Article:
The school’s Reading Rocks program allows students to share what they are reading with their peers in a book club-like format at lunchtimes. Each week, one session is held for students in Kindergarten to Year 2 and another for students in Years 3 to 6.
Participants have reviewed everything from cookbooks and adventure novels to those with princess theme and from author Andy Griffiths’ Treehouse series. So many students chose to review books from J.K Rowling’s Harry Potter series that the groups held a trivia competition on the books last term.
Year 6 student Jacob Nasr and Year 3 student Joshua Nguyen were champions from the junior and senior Reading Rocks groups. They successfully answered as many as possible of 25 questions about the Harry Potter series, which introduced an alternate magical reality replete with a school for young witches and wizards to millions when they were first published 20 years ago.
They recalled details of the plot and characters with ease including the magical properties of gillyweed, and who visited wizard bank Gringotts with Harry in the guise of another person while he worked to discover how to destroy arch-villain Lord Voldemort.
I could never go to Hogwarts or live in a tree house. There is that element of imagination which is sometimes lost in the curriculum.
Jacob said Harry Potter and the Goblet of Fire was his favourite book of the series.
“In my opinion it’s the start of when Harry is getting ready to defeat Voldemort, because he resurrects with Harry’s blood. It’s very detailed and I like the challenges they give him and the storyline to it. Hat’s off to J.K. Rowling for writing them all.”
Joshua said he preferred the first book.
“I liked The Sorcerer’s Stone because of the adventure,” he said. “I like how the mail just comes out of everywhere and Harry is excited but Uncle Vernon isn’t.”
Year 2 student Syrena Dennis is now reading Harry Potter and the Cursed Child, the script for a stage play about a grown-up Harry and the unwanted legacy he has left his son. She said it was different reading a script, but enjoyable.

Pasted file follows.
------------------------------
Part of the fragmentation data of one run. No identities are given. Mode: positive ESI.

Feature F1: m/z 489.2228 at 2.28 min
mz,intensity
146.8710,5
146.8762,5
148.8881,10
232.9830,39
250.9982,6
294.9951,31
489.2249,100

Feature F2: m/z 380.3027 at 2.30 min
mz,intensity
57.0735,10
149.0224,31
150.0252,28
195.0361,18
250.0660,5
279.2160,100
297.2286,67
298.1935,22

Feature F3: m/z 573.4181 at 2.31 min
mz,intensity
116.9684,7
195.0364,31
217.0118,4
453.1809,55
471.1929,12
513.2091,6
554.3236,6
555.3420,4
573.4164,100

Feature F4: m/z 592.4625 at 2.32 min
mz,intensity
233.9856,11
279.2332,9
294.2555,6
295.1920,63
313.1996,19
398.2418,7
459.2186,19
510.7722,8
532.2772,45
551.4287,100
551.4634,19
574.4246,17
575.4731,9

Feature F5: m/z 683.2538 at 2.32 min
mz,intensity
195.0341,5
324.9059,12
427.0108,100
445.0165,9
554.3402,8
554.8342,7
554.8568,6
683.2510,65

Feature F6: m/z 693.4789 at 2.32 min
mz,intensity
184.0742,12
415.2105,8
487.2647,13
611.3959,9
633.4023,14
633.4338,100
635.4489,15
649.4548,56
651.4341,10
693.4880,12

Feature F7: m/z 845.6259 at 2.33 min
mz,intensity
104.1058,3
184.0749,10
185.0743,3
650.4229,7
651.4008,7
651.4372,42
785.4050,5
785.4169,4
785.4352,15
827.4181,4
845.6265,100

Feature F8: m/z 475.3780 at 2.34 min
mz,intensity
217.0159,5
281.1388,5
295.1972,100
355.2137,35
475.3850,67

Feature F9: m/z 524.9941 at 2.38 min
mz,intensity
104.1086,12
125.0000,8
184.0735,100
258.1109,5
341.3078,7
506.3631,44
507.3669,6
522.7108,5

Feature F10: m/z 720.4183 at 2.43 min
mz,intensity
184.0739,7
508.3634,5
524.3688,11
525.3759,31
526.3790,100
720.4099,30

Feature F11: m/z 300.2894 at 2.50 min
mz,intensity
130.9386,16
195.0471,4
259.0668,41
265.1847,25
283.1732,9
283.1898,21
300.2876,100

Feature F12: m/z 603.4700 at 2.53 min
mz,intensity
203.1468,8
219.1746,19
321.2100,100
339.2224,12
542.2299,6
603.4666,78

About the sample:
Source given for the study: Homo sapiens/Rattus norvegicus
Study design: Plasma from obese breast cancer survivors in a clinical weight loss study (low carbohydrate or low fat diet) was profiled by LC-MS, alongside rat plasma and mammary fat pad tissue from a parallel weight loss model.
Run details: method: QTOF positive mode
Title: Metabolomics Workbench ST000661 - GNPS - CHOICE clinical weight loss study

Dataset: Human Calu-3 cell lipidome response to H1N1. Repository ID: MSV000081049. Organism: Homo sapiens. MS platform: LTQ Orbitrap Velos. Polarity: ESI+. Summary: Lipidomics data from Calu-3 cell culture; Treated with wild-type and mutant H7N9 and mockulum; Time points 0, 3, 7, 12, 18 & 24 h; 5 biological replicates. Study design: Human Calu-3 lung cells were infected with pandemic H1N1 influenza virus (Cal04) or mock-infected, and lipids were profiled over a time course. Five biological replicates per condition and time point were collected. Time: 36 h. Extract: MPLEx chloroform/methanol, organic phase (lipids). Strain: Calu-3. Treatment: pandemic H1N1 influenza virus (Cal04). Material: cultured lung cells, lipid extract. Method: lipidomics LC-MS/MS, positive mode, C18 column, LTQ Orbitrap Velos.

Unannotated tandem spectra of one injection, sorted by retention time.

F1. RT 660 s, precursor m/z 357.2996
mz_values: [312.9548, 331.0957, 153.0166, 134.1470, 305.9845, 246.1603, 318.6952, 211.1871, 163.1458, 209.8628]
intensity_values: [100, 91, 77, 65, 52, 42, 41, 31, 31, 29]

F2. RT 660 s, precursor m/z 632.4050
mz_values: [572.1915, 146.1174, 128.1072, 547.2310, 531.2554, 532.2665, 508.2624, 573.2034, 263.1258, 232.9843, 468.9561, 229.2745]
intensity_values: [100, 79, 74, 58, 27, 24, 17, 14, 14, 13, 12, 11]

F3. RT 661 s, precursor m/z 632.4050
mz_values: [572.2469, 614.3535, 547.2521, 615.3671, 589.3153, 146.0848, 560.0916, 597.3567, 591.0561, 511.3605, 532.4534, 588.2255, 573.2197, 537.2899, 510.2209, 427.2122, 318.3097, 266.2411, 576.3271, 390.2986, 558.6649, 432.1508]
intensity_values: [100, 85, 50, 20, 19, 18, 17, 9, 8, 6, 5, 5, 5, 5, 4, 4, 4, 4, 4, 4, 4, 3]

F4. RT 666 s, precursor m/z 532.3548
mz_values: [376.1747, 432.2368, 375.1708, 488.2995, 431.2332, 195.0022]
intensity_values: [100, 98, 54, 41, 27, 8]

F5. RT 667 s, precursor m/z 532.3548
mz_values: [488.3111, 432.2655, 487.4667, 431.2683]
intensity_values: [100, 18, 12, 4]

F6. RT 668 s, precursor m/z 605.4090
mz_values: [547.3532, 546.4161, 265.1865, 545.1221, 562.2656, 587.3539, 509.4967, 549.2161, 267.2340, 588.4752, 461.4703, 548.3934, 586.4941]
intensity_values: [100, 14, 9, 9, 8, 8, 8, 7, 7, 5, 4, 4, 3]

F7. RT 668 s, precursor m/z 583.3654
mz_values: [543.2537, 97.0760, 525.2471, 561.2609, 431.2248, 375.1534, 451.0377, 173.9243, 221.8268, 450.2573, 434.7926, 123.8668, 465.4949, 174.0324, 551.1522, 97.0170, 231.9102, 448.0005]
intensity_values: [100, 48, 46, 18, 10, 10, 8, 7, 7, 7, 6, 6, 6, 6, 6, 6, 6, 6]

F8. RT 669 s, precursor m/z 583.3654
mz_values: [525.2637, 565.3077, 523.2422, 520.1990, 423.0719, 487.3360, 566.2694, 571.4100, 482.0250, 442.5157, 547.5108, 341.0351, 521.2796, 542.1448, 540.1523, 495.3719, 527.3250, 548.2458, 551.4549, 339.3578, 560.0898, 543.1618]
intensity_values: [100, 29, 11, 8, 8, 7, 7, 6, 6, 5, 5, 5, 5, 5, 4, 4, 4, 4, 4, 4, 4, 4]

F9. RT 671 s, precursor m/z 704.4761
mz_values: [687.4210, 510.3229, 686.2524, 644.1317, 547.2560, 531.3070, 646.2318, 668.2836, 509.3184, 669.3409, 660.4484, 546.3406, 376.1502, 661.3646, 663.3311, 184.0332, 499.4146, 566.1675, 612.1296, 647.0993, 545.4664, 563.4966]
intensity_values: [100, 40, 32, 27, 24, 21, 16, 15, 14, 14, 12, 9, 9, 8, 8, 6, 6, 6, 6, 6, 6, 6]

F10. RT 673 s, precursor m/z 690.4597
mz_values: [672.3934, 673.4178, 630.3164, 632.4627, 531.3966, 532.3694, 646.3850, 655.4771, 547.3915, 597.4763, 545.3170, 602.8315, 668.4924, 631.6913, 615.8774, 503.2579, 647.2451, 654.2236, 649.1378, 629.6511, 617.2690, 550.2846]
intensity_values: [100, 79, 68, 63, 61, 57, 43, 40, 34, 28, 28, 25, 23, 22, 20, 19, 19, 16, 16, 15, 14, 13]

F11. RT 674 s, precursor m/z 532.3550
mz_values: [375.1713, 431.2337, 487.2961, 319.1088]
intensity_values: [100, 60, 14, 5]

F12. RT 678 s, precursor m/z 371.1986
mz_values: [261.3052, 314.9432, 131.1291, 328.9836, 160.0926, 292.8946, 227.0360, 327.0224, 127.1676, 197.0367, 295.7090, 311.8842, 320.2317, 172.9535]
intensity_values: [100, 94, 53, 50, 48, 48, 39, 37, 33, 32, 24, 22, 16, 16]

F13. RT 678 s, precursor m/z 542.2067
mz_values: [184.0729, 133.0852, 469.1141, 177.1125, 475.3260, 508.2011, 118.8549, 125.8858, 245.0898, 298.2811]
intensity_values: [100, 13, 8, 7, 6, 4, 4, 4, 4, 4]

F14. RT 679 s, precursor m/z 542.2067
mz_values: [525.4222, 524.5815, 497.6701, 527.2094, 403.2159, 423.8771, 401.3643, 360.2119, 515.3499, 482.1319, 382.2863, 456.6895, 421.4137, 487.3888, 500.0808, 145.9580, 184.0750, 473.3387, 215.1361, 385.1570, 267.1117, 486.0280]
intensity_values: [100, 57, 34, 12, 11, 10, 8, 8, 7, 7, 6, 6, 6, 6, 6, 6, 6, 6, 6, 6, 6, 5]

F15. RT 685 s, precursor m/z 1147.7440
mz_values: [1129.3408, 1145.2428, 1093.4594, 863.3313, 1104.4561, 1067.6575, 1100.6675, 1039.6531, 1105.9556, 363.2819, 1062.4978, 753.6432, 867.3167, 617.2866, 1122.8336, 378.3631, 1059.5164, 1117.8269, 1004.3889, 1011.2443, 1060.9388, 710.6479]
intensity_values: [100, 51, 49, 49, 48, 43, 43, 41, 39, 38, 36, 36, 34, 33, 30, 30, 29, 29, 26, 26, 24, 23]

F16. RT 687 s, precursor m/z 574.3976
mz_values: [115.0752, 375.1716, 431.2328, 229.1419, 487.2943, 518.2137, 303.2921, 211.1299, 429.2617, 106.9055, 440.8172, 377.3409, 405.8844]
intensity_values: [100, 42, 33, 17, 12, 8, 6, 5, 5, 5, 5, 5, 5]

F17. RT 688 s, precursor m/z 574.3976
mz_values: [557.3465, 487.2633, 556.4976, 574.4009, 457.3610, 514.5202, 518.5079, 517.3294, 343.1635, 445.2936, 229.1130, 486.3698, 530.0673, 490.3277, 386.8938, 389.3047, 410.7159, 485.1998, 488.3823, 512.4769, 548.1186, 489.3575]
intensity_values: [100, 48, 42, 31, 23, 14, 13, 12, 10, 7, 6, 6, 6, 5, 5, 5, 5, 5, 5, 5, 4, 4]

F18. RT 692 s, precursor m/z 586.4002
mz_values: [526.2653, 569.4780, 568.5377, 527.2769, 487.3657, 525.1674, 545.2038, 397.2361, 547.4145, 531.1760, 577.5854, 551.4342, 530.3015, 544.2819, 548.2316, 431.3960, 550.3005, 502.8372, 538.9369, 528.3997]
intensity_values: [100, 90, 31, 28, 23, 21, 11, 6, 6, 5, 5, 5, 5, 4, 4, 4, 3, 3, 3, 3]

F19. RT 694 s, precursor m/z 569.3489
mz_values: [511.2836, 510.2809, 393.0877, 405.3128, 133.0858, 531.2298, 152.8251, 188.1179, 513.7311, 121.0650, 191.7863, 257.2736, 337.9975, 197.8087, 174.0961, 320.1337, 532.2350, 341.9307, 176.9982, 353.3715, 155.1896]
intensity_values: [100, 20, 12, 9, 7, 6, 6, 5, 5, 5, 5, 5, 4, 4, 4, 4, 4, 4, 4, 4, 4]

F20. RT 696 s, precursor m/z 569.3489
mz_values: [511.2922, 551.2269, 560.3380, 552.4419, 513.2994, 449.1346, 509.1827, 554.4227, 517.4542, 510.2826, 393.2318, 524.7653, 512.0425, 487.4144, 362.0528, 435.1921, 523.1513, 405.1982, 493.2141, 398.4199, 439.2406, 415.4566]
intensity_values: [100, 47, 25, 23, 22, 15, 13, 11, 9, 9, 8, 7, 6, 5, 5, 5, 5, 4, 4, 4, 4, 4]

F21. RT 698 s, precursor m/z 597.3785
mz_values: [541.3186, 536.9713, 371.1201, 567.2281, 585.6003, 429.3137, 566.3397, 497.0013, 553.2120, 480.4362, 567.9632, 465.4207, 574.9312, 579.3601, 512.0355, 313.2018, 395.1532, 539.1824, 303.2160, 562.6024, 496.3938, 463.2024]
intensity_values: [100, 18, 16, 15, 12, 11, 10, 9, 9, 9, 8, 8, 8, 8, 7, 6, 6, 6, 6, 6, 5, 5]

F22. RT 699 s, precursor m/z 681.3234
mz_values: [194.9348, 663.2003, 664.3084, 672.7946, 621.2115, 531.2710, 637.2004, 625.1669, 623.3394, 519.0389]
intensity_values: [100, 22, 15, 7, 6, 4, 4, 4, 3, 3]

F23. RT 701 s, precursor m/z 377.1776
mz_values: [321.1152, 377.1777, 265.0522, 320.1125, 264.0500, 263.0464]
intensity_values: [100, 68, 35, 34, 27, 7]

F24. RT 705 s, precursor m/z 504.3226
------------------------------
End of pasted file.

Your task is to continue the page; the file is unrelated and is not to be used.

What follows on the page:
“What I like about this is that it tells you who’s talking,” she said. “It’s really different to a book.”
Classmate Gabriella Haddad has introduced a personal favourite to the Reading Rocks group with a review of The Secret Kingdom by Rosie Banks. The book is also part of a series. “It is about Ellie, Summer and Jasmine who are going to a wedding,” she said. “I like this book because it’s just so funny.”
Assistant Principal Antonella Mazzucco said it was the second year of the program which was introduced to lift students’ writing performance. A high percentage of the school’s students and parent community count English as an additional language.
“It was really born out of a need to increase literacy at the school in a fun way,” Mrs Mazzucco said.
“There is such a focus on structure these days, and Reading Rocks has allowed for more creative expression. The books that seem to be attracting the students at Sefton are highly imaginative texts about the things that could never happen. I could never go to Hogwarts or live in a treehouse, so there is that element of imagination which is sometimes lost in the curriculum.”
Through word of mouth, the number of students bringing books to school has increased. Some student in Years 1 and 2 have brought home-made books they have created with their parents to Reading Rocks.
“To me that is fabulous because it shows that parents were connecting with the reading process,” Mrs Mazucco said. “In an era where children use devices so heavily it’s really lovely to see that the old tradition of children flicking through a book hasn’t died.”